One of the tech gurus was on the radio last week talking about the rise and fall of that mighty giant, BlackBerry. Do you remember the BlackBerry? It straddled the smartphone market like a colossus, a mere eight years ago. It was just like the ANC, really. It dominated the market. No-one thought it could fail. It could do no wrong. Market share? It hogged everything.

Yet things change. The smart young bucks call it disruption. Us old geezers call it adapt or die. BlackBerry failed to adapt.

When the iPhone first came out, former BlackBerry co-CEO Mike Lazaridis scoffed at it.

"He thought it was a toy. He derided its poor battery life and balked at the idea that anyone would want to type on glass when BlackBerrys offered full QWERTY keyboards," wrote Eric Ziman on the InformationWeek website. Lazaridis was dead wrong, though. Show me a professional using a BlackBerry today and I will point you to the nearest museum.

The BlackBerry story really does remind me of the trajectory of the ANC. In 2004 the ANC got 69% of the votes in the national elections. This year it got 54% of the votes in the local elections. I will be watching the 2019 national polls with interest.

I don’t want to go the way of the BlackBerry. So when I heard the world was going to start ordering its food in from the best restaurants in the city, via Uber, to enjoy at home, I thought: better get into this mode of eating, quick, or be all alone at a restaurant one day soon. What’s going to happen to good old Mr Delivery (or Mr D as it’s now called), which I have used for the past 20 or so years?

UberEATS is the transport service’s latest "innovation". Uber users will be familiar with how it works: you download the app, enter your details and order your transport wherever you are in the world. With UberEATS you get a selection of pre-screened restaurants, you pick your favourites from their menu and place your order. For our Friday movie night in we chose to order from a tapas restaurant we had always wanted to sample: Vicky Cristina’s in Craighall.

We ordered a medley of prawns, fish, calamari and some chicken.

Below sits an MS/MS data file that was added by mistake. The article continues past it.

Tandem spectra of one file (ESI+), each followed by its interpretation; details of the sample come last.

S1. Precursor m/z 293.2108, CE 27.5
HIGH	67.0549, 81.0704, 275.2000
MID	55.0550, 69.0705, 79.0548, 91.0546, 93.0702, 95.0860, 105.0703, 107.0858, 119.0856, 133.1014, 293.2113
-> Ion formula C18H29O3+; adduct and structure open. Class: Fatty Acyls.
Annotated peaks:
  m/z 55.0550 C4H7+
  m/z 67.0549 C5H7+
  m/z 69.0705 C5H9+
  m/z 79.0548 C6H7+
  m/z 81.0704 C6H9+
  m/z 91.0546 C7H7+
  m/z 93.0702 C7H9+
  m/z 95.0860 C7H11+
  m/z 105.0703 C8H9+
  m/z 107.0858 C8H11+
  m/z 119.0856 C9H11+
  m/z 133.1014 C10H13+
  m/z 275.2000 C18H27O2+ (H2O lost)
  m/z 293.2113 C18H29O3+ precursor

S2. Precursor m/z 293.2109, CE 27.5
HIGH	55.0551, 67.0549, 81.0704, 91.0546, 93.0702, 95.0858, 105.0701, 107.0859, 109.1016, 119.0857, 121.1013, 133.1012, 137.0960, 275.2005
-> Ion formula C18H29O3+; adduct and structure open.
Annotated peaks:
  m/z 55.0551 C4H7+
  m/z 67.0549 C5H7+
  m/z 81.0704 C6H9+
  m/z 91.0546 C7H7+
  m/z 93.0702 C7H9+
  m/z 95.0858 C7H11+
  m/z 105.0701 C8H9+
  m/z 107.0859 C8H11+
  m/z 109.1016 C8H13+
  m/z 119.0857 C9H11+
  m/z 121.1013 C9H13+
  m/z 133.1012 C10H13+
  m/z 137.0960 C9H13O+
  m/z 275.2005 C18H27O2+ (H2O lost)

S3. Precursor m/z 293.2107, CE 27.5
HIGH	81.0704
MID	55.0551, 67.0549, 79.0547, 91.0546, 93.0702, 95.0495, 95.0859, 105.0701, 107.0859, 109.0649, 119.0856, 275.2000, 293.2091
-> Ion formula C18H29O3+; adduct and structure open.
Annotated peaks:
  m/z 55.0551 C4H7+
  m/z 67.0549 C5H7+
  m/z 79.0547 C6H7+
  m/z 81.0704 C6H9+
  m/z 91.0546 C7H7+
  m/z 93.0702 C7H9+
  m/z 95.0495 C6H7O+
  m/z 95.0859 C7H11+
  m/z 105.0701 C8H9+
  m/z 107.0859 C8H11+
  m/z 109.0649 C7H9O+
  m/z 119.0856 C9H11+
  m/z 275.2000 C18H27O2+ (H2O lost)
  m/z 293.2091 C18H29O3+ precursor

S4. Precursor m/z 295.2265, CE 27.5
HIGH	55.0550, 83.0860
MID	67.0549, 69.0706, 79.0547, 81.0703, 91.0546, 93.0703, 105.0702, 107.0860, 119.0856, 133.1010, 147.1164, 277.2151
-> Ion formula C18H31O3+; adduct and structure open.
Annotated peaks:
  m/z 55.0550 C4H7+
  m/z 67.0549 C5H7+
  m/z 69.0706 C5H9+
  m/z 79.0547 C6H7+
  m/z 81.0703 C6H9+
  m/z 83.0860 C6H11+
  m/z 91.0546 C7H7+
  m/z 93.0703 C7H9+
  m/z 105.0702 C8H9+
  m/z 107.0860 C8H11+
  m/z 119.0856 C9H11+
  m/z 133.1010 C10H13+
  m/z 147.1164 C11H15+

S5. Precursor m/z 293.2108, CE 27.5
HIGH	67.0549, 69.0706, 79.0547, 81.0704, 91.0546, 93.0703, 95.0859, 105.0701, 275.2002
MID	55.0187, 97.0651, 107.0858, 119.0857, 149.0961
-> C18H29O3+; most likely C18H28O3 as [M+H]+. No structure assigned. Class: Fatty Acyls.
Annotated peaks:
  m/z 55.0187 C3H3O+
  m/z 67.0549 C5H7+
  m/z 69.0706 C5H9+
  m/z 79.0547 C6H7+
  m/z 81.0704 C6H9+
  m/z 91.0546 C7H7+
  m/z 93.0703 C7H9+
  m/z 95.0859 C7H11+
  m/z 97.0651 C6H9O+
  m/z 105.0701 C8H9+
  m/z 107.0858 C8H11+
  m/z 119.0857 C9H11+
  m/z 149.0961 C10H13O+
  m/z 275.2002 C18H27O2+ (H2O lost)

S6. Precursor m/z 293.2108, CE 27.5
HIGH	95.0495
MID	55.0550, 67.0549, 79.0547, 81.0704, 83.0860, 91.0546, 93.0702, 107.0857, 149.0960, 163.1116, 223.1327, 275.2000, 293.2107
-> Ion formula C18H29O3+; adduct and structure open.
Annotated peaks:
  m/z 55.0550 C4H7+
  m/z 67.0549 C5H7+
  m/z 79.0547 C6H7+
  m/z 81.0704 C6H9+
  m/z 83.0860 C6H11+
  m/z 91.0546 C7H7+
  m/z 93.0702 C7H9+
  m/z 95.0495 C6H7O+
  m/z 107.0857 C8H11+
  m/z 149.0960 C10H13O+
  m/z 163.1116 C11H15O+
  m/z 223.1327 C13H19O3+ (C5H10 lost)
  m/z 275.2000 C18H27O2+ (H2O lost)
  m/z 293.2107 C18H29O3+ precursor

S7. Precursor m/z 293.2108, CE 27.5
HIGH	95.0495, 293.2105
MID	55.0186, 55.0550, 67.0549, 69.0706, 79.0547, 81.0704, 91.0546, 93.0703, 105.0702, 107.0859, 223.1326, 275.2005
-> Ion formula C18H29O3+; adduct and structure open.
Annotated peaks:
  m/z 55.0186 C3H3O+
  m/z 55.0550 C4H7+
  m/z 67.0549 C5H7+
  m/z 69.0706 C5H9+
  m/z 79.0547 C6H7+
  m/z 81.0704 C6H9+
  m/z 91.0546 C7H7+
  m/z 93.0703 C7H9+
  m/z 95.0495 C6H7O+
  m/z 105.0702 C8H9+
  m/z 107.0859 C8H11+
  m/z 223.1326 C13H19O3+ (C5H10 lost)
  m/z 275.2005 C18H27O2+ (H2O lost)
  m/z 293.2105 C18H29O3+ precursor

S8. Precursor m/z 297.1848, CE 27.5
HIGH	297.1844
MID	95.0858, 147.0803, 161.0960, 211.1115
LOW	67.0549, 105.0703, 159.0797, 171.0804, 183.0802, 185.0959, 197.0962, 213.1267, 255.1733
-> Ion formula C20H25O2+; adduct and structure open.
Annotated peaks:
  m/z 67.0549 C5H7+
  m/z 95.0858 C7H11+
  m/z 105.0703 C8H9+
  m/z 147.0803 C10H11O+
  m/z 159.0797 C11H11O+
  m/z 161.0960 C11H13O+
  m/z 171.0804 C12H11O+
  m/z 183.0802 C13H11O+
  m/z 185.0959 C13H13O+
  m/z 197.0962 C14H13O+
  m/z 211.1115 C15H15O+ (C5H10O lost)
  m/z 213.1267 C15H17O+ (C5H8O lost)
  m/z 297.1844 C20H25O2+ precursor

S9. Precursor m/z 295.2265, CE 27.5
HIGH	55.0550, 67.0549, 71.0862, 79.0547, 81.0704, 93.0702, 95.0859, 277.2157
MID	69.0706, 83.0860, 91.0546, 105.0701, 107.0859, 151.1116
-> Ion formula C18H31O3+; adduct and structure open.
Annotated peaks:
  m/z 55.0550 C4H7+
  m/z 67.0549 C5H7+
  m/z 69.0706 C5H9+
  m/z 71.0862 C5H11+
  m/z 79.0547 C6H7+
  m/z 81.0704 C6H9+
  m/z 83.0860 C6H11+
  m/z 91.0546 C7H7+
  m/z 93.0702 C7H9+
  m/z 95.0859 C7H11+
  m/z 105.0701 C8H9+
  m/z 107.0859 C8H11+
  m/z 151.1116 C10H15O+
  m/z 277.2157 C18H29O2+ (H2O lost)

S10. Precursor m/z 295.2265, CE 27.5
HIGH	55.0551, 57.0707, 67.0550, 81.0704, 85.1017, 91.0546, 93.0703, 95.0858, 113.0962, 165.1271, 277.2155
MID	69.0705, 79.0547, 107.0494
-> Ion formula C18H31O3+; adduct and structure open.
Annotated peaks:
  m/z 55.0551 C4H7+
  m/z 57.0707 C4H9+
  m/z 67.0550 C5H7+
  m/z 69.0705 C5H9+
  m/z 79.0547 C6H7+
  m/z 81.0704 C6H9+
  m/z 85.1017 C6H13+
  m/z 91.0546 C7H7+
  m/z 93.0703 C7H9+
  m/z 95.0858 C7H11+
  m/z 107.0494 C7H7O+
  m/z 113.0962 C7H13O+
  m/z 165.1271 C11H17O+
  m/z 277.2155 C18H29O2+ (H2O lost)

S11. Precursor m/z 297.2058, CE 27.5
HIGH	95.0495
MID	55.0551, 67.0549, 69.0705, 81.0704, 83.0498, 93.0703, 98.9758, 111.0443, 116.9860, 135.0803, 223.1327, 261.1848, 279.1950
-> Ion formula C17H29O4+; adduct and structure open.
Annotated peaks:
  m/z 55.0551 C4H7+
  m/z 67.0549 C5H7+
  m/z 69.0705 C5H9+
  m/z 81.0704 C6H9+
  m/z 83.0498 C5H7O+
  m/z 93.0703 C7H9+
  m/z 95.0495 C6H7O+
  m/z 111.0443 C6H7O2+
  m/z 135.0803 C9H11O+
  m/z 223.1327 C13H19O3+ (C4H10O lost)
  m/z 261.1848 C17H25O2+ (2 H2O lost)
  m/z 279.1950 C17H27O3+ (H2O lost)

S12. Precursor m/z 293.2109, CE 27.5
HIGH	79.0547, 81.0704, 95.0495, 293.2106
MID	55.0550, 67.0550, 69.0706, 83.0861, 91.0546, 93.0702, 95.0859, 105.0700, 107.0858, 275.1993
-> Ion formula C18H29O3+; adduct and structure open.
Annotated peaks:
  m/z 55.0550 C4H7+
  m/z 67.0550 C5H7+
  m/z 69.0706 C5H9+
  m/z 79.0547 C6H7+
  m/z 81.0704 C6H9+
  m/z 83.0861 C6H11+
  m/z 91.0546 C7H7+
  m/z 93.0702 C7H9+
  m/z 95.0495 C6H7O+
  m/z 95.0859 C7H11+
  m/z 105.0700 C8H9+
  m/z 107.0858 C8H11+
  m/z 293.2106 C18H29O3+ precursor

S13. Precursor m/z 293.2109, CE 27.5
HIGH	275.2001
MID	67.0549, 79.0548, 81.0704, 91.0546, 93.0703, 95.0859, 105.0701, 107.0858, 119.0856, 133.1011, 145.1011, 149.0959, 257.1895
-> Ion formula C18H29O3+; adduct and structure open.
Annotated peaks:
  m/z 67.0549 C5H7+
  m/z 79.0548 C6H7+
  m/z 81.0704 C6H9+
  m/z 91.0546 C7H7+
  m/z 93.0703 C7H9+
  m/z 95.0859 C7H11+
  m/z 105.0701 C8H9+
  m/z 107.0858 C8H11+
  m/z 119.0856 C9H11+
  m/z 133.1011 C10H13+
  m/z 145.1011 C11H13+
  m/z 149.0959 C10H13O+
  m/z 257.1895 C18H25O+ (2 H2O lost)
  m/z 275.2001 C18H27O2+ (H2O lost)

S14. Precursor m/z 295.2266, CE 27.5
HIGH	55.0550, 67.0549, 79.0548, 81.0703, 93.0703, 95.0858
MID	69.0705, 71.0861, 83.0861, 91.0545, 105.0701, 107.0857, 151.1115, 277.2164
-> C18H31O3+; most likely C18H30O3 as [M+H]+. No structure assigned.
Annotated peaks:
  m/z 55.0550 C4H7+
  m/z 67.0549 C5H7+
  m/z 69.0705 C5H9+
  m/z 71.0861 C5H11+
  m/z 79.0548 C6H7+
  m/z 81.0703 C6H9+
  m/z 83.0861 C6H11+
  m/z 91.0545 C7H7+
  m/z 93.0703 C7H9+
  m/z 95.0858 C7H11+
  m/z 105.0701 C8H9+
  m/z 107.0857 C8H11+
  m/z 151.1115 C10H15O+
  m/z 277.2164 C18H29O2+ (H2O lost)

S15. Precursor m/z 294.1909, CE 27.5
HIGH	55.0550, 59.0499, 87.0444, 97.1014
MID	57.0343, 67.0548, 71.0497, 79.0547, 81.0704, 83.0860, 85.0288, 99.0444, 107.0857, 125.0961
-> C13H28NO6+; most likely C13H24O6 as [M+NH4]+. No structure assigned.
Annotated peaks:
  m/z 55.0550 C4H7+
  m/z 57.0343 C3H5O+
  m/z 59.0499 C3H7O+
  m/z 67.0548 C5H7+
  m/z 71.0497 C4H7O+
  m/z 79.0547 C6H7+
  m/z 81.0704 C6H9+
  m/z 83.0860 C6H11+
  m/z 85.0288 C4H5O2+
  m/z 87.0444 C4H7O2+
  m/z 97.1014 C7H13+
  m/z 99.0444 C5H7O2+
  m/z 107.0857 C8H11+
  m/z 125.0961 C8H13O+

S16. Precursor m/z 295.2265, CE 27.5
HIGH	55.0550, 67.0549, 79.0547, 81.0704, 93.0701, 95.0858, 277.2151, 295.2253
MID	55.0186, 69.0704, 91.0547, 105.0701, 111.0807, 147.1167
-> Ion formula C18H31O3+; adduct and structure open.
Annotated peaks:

Two quibbles: after we had downloaded the UberEATS application we decided to explore the various menus. By mistake we placed an order we didn’t want. We couldn’t cancel immediately as there was no cancellation feature on the app! We ended up calling the assistance line. The Irish bloke on the other side was helpful and immediately cancelled the order. But, you know, the whole idea of Uber is that you don’t want to be talking to strangers.

My second quibble was that orders seem to take ages. Maybe I was being unfair, but our order took about 55 minutes from placement of the order to arrival. Okay, it was a big order.

The food? We all thought it was excellent. The prawns in garlic and lemon were succulent, tasty and perfectly done. Usually take-out prawns arrive soggy. Not Vicky Cristina’s. Of the many dishes we ordered the only disappointment was a chorizo and potato dish. The sausage was poor — full of fat and with an off, sour taste. The rest was magnificent and we will be ordering there again.

The restaurants on the UberEATS menu are slightly more expensive and higher-end than those on the competitors’ menus, so prices are higher.

Overall UberEATS was good. I do hope it doesn’t put Mr D out of business, though. I like competition and variety. The app was easy to use and didn’t make me feel like a dinosaur.

I am, after all, from a time when we used landlines. I am like the ANC. Will we survive?

**** UberEATS

***** Thuli Madonsela
**** Excellent
*** Good
** Poor
* Jacob Zuma